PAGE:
2. Really? Then I am going to assume that you have a least perused the findings of some of the best archaeologists in this field – maybe Devers and Finkelstein – including the Settlement Pattern -Egyptologists and scholars and surmised that they are all wrong or there is a grand conspiracy?

        So if material discoverable history refutes your beliefs, and it does, what do you base your beliefs upon?


      3. Based on your responses to my comments on another blog, I doubt the sincerity of your interest. I’d prefer not to waste my time or yours.
        If my impression is incorrect, let me know and maybe we can pick this back up.


      4. My responses are based on a worldview that has demonstrated through evidence that the biblical view is nothing but historical fiction.
        If you believe you evidence contrary to this then by all means present it and we can examine it.


      5. You commented, as I already mentioned, thus it is reasonable to assume you have evidence to back your assertions/beliefs.I am assuming you are not what they call a ”drive- by”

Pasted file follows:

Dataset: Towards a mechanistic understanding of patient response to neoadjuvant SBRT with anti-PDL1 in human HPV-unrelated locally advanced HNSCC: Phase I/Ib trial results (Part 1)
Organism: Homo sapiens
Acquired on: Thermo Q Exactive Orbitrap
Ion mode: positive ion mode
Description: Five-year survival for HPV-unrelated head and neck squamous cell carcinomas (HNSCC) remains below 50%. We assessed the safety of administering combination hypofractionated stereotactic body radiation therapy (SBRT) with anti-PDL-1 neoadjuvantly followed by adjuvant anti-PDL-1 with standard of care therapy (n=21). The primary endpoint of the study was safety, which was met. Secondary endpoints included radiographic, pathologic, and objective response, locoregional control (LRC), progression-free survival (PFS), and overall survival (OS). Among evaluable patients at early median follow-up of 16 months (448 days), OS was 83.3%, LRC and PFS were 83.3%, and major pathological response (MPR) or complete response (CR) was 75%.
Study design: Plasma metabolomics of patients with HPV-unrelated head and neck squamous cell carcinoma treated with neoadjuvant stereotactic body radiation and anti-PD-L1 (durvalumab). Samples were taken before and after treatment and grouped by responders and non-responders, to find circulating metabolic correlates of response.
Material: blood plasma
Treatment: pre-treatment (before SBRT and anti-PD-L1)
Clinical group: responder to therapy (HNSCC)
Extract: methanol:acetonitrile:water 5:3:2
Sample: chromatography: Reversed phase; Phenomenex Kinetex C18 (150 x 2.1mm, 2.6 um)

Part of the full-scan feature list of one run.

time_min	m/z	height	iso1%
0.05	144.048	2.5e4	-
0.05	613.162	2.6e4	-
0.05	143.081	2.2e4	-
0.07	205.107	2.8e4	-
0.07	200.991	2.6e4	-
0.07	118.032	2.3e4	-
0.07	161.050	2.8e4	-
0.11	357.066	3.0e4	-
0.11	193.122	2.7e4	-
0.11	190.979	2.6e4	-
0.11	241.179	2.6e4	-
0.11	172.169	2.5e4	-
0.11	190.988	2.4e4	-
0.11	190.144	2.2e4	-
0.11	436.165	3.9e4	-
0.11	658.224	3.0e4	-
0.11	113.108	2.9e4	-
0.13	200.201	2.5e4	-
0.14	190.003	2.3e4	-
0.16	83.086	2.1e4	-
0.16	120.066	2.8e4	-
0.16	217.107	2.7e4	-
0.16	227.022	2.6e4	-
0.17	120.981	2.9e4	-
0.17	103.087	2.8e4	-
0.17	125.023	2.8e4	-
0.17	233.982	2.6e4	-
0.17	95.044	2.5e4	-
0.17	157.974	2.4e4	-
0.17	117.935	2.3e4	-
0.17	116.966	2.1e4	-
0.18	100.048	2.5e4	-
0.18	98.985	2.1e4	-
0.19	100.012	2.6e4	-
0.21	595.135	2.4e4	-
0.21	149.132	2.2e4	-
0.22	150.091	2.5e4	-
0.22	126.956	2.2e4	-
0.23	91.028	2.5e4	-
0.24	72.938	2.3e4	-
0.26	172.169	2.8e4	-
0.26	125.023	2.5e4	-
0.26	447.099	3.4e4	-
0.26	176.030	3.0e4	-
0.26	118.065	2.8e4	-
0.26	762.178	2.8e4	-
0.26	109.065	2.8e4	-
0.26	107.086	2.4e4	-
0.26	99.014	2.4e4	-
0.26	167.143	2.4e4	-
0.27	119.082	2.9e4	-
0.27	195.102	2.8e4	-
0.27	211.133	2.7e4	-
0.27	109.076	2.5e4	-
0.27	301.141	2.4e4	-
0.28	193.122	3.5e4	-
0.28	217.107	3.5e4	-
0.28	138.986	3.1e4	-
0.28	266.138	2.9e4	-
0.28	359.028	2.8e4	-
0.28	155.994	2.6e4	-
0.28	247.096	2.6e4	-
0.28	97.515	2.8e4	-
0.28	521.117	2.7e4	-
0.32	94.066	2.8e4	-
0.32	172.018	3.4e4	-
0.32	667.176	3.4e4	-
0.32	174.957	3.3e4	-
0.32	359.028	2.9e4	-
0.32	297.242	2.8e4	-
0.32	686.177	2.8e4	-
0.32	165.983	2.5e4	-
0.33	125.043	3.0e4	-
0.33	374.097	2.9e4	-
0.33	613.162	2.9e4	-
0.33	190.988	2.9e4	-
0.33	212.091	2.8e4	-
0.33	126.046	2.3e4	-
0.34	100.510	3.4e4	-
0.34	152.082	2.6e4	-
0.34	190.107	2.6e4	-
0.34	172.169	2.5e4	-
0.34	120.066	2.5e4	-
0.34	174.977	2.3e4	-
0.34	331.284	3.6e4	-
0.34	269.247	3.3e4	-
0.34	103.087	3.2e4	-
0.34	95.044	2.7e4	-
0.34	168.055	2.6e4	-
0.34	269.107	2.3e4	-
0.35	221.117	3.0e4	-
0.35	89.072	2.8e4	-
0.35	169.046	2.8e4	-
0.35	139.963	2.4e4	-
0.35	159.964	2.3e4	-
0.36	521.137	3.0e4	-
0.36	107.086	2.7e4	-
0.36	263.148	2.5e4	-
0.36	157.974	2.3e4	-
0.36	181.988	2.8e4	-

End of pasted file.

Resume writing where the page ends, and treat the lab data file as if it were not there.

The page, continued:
And as you belong to the church that pretty much invented Christianity – the doctrine and creeds at least, is it wrong to assume you understand what you believe in? Have done the relevant academic research?


  2. Sorry, I pressed ‘send’
    You obviously had an interest when you commented on Godless Cranium’s blog. Were likely familiar with my position, yet now you have become ultra defensive and hostile.
    Did you perhaps think I would be unfamiliar with Aquinas? That I had not familiarized with the general pattern of Christian responses which rely on dogma rather than genuine rationally thought out responses?
    I am looking for an honest well thought out answer to the question.
    Can you provide one?